Senator Susan McDonald from the opposition party and a number of farmers’ groups have urged the temporary closure of travel between Australia and Bali because of concerns that tourists may inadvertently import foot and mouth (FMD) disease.
The request comes after Australians were urged to leave their shoes in Bali before flying home to prevent the disease arrive in Australia. An outbreak would have a significant impact on Australia’s meat industry.
FMD, which infects cows, sheep, goats, and pigs, was detected in Indonesia in May and has the potential to cause A$80 billion or the equivalent of Rp818 trillion in losses if it spreads to livestock in Australia.
“If we don’t stop these flights, at least implement a seven-day quarantine. I don’t want to sit idle for a few weeks or months and later regret that I wasted the opportunity,” said McDonald as quoted by detikTravel.
“The wheels of these tourists’ luggage can be exposed to dirt on the streets, the footwear they are wearing, their clothes. Or they have even touched one of the animals nearby. This is not a disease that is only likely to spread if you go to a farm,” she continued.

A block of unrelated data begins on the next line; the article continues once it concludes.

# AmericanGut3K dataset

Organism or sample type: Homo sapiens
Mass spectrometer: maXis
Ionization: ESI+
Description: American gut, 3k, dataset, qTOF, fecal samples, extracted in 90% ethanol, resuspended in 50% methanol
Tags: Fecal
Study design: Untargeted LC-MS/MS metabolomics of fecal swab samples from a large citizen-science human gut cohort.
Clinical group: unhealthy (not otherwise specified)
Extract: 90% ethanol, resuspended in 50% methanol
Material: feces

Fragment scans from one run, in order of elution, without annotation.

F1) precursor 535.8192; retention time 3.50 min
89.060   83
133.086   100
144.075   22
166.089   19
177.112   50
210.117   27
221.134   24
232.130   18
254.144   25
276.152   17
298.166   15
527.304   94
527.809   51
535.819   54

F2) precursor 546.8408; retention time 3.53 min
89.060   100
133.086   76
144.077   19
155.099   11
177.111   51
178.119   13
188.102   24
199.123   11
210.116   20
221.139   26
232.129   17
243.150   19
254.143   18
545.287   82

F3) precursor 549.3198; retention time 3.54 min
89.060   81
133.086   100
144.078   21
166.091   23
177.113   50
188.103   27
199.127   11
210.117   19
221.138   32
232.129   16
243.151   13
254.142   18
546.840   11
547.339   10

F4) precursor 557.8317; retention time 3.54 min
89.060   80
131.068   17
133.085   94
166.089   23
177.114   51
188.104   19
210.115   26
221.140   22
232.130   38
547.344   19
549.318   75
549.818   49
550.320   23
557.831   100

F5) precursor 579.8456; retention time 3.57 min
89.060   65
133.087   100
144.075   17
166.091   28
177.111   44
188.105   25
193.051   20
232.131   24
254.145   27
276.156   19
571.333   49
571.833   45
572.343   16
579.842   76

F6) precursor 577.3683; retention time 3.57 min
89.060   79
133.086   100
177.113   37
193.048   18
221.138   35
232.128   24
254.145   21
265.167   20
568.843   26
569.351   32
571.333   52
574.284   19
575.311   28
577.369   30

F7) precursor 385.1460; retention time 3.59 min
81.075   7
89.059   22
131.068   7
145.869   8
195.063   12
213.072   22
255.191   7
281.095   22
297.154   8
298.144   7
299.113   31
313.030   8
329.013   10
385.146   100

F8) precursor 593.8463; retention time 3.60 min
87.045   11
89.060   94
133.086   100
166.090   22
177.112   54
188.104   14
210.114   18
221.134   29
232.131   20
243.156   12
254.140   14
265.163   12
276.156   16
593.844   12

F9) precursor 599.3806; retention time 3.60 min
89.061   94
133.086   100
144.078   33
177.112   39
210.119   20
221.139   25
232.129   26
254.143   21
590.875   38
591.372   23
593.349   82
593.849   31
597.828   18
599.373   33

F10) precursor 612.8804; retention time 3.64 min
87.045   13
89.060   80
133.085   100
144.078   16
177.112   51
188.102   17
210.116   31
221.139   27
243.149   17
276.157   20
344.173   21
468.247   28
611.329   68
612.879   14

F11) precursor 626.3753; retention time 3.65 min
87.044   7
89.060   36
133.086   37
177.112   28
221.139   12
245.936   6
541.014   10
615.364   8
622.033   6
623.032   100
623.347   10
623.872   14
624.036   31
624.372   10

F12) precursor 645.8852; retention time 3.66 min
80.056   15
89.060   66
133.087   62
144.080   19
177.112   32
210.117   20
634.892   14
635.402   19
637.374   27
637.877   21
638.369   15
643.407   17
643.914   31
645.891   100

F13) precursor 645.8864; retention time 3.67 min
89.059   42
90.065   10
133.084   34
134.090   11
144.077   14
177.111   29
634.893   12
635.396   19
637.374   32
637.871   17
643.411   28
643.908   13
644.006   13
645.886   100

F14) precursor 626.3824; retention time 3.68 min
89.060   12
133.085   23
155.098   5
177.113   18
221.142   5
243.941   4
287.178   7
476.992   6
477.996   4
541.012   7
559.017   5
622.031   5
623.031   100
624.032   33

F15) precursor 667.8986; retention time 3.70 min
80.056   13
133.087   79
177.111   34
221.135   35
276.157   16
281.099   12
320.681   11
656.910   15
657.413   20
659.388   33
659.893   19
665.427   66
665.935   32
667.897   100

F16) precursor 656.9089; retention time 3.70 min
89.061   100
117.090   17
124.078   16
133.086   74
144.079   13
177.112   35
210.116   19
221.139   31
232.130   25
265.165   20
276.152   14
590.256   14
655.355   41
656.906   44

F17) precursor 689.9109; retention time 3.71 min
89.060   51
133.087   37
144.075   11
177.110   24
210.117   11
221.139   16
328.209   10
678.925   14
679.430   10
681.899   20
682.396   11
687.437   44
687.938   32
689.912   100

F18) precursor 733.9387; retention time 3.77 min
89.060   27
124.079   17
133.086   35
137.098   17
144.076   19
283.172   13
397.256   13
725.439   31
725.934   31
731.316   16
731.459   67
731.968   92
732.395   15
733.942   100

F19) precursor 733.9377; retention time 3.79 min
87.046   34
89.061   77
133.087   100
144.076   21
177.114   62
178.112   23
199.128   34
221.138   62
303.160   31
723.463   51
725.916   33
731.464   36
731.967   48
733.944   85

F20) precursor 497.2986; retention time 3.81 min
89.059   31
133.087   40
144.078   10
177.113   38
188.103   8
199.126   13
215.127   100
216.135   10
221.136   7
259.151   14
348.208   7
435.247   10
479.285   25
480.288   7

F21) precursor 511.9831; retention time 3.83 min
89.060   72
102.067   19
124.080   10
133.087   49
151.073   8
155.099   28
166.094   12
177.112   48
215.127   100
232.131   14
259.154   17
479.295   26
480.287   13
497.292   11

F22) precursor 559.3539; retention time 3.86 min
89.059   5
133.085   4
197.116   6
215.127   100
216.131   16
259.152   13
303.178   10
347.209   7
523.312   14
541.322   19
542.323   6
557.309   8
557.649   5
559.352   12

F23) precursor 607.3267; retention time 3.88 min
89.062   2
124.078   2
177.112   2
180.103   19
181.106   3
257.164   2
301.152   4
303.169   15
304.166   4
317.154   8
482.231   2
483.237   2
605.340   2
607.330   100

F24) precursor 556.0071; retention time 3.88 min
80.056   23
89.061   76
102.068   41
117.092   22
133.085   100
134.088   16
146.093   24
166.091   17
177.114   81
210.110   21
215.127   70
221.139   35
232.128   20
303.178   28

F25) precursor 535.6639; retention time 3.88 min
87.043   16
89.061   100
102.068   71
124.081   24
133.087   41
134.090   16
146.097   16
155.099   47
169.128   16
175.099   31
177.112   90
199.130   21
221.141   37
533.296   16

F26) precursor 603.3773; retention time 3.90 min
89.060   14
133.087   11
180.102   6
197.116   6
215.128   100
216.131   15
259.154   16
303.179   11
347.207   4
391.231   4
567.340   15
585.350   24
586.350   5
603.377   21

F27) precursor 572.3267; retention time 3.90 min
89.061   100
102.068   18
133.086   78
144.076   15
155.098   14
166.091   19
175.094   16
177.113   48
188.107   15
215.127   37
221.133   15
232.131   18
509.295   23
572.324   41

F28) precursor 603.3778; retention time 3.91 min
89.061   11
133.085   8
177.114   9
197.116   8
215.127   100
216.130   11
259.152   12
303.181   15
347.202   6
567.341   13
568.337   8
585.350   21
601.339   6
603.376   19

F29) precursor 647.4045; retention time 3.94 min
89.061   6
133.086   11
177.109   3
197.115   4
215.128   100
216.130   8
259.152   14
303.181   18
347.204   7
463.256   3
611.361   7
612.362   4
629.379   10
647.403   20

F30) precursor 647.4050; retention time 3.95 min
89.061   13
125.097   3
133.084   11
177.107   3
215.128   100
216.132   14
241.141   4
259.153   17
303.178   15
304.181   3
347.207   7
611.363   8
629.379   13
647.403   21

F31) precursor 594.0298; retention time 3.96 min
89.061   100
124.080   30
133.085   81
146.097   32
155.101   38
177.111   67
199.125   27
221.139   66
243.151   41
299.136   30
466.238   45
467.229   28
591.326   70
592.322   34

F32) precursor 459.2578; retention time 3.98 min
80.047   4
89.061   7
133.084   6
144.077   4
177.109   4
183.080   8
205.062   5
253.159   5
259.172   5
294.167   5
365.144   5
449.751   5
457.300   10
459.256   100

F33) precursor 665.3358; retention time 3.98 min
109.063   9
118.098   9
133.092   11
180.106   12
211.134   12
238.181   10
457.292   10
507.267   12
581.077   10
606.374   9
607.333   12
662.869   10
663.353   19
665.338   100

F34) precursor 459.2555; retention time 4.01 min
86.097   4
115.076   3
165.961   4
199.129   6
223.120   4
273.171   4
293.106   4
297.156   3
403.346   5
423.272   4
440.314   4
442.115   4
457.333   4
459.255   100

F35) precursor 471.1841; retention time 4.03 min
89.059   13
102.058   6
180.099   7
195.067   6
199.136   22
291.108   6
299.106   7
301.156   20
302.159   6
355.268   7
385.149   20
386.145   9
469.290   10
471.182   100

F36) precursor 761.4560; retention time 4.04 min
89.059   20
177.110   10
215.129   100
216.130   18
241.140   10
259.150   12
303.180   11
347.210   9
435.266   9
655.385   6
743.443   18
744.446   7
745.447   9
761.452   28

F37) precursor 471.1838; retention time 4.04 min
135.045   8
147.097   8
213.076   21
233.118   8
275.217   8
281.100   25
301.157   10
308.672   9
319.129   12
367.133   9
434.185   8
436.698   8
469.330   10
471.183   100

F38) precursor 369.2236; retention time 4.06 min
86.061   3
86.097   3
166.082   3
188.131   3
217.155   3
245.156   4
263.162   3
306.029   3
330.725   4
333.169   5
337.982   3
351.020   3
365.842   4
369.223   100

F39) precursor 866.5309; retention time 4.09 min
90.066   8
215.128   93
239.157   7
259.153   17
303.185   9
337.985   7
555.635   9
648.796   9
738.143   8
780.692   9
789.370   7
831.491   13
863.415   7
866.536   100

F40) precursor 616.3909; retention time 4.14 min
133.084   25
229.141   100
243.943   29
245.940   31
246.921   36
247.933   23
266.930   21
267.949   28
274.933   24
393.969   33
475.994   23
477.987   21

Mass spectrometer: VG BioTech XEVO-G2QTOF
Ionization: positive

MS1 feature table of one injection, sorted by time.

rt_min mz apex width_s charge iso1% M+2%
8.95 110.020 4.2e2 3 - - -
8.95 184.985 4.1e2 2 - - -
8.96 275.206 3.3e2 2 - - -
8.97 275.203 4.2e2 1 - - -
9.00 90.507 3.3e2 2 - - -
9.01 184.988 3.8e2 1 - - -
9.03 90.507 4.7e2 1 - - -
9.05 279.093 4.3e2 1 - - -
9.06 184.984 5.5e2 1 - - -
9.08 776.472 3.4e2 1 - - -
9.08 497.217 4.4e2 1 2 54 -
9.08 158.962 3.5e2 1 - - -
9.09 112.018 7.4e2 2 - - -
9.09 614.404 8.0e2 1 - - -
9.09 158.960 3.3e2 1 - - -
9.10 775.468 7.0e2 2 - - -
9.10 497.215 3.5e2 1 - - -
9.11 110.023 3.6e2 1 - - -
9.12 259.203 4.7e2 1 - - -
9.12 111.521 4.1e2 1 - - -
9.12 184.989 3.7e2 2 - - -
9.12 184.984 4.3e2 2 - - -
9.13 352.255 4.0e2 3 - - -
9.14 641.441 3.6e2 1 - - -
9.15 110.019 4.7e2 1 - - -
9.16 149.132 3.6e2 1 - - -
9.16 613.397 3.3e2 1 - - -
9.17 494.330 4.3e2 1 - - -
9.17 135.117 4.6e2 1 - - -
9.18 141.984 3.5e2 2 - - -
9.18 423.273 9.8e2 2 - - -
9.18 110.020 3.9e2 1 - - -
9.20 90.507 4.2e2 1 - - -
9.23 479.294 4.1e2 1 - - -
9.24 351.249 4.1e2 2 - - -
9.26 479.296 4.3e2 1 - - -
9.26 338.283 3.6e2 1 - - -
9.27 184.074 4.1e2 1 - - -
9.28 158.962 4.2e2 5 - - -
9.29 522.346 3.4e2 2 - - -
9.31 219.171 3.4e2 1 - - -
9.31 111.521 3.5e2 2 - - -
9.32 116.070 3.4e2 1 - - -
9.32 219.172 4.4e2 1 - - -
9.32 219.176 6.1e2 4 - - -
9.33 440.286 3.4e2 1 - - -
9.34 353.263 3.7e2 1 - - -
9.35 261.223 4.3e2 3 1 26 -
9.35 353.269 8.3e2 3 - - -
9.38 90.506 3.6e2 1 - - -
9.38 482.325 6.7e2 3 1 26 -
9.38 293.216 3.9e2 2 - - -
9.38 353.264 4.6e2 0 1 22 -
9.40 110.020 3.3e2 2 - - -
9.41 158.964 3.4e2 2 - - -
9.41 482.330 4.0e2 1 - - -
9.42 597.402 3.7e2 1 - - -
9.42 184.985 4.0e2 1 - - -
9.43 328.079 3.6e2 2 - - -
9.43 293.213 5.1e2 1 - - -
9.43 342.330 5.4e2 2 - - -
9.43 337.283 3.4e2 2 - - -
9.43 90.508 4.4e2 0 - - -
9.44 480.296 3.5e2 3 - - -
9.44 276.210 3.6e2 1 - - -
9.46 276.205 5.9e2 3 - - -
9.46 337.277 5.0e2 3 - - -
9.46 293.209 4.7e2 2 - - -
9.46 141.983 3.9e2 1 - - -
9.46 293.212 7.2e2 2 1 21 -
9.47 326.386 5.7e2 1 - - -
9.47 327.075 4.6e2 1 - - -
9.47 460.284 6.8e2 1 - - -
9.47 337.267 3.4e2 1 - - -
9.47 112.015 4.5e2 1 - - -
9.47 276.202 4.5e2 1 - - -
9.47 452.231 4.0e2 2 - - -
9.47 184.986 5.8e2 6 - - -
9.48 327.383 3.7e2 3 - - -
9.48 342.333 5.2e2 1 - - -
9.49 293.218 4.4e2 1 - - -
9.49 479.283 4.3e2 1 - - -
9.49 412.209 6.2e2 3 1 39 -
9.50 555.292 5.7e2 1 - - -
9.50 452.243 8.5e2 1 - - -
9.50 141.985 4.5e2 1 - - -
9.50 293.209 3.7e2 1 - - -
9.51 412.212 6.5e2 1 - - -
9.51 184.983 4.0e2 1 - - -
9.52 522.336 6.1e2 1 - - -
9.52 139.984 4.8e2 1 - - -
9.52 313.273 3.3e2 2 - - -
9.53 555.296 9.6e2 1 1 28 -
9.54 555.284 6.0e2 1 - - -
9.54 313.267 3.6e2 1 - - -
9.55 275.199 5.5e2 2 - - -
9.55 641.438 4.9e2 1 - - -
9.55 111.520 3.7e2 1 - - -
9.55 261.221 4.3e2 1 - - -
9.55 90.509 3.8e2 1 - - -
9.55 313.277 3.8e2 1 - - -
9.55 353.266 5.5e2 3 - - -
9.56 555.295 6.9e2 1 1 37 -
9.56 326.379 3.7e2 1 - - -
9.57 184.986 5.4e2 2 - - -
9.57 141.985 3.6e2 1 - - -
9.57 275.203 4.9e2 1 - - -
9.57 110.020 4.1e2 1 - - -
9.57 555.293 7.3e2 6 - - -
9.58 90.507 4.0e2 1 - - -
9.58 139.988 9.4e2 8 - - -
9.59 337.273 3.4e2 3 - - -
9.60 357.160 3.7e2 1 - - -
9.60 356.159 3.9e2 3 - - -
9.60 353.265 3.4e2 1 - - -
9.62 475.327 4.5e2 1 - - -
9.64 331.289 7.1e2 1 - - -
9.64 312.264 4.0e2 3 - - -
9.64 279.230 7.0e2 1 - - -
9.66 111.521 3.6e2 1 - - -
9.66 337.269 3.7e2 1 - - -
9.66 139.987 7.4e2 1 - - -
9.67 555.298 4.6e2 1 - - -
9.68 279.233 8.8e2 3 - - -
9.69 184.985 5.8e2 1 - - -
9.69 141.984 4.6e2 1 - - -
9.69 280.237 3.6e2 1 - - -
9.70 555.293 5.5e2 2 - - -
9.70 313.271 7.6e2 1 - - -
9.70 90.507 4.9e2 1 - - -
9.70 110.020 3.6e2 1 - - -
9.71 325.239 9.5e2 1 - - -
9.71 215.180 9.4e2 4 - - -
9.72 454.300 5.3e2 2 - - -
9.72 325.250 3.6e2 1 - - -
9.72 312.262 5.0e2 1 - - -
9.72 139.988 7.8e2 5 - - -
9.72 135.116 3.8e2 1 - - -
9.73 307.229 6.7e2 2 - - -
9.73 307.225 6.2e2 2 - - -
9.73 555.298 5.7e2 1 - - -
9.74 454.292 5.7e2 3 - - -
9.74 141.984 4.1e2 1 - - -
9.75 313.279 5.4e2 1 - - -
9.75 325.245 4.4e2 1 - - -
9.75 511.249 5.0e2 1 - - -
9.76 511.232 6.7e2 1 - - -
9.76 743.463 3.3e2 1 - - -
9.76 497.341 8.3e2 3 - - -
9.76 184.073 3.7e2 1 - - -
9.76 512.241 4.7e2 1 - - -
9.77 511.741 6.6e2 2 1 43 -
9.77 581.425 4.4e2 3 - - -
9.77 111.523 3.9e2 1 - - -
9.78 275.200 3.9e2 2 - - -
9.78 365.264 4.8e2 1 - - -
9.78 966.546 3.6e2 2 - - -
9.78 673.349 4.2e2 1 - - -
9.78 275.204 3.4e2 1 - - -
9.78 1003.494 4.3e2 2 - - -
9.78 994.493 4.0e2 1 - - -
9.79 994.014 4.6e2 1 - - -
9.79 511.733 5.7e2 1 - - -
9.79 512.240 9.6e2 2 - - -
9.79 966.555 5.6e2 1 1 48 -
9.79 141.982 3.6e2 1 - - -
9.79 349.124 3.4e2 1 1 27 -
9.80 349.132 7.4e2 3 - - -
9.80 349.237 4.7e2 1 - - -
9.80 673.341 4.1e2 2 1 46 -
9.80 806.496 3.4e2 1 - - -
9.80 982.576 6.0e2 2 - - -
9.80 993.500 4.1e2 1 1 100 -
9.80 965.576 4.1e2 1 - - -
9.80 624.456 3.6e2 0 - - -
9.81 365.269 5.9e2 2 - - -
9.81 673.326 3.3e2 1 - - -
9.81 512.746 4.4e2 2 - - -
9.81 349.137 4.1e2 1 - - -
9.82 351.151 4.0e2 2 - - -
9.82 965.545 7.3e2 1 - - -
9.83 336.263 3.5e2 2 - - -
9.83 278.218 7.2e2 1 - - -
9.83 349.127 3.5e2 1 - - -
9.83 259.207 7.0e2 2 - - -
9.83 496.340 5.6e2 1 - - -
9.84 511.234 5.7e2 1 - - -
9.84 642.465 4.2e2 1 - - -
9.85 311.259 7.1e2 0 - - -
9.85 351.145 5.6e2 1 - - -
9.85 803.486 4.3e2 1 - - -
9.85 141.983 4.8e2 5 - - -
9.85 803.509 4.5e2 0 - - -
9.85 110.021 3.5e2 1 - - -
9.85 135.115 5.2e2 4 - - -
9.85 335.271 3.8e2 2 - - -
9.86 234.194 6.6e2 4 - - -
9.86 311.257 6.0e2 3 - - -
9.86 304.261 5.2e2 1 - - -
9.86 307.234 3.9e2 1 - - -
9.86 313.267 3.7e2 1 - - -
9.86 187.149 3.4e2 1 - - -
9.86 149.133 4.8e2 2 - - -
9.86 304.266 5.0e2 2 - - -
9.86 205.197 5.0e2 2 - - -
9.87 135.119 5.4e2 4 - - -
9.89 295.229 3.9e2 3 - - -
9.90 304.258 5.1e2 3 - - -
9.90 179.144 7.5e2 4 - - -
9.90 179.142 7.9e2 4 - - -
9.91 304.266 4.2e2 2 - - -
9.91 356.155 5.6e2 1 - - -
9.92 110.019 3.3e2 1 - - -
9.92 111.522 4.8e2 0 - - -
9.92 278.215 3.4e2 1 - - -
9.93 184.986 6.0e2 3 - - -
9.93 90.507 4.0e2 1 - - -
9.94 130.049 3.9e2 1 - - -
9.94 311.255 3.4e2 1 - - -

However, this proposal was rejected by the government and tourism entrepreneurs because it could destroy an industry that is still trying to bounce back after the pandemic. Bali itself has begun to recover since COVID-19 restrictions were lifted.
Passenger numbers arriving at Cairns Airport, Queensland, has reached 1,400 people every week. Meanwhile, 23,000 passengers came from Bali and arrived at Brisbane Airport.
The Australian Agriculture Minister Murray Watt also emphasised that until now the government has no plans to implement a travel ban to Indonesia, including Bali.
“I’ve been told by livestock leaders that they don’t support such a move because it would definitely affect trade relations with Indonesia, in addition to the damage it would do to Australia’s tourism industry,” he explained.
So far, biosecurity measures have been implemented at all airports for flights from Bali. Officers have deployed biosecurity risk detection dogs at Darwin and Cairns airports.
Signboards and leaflets have also been provided at major airports, and there is additional training for biosecurity officers. More than 300,000 head of cattle in Indonesia have been reported to be infected with FMD so far.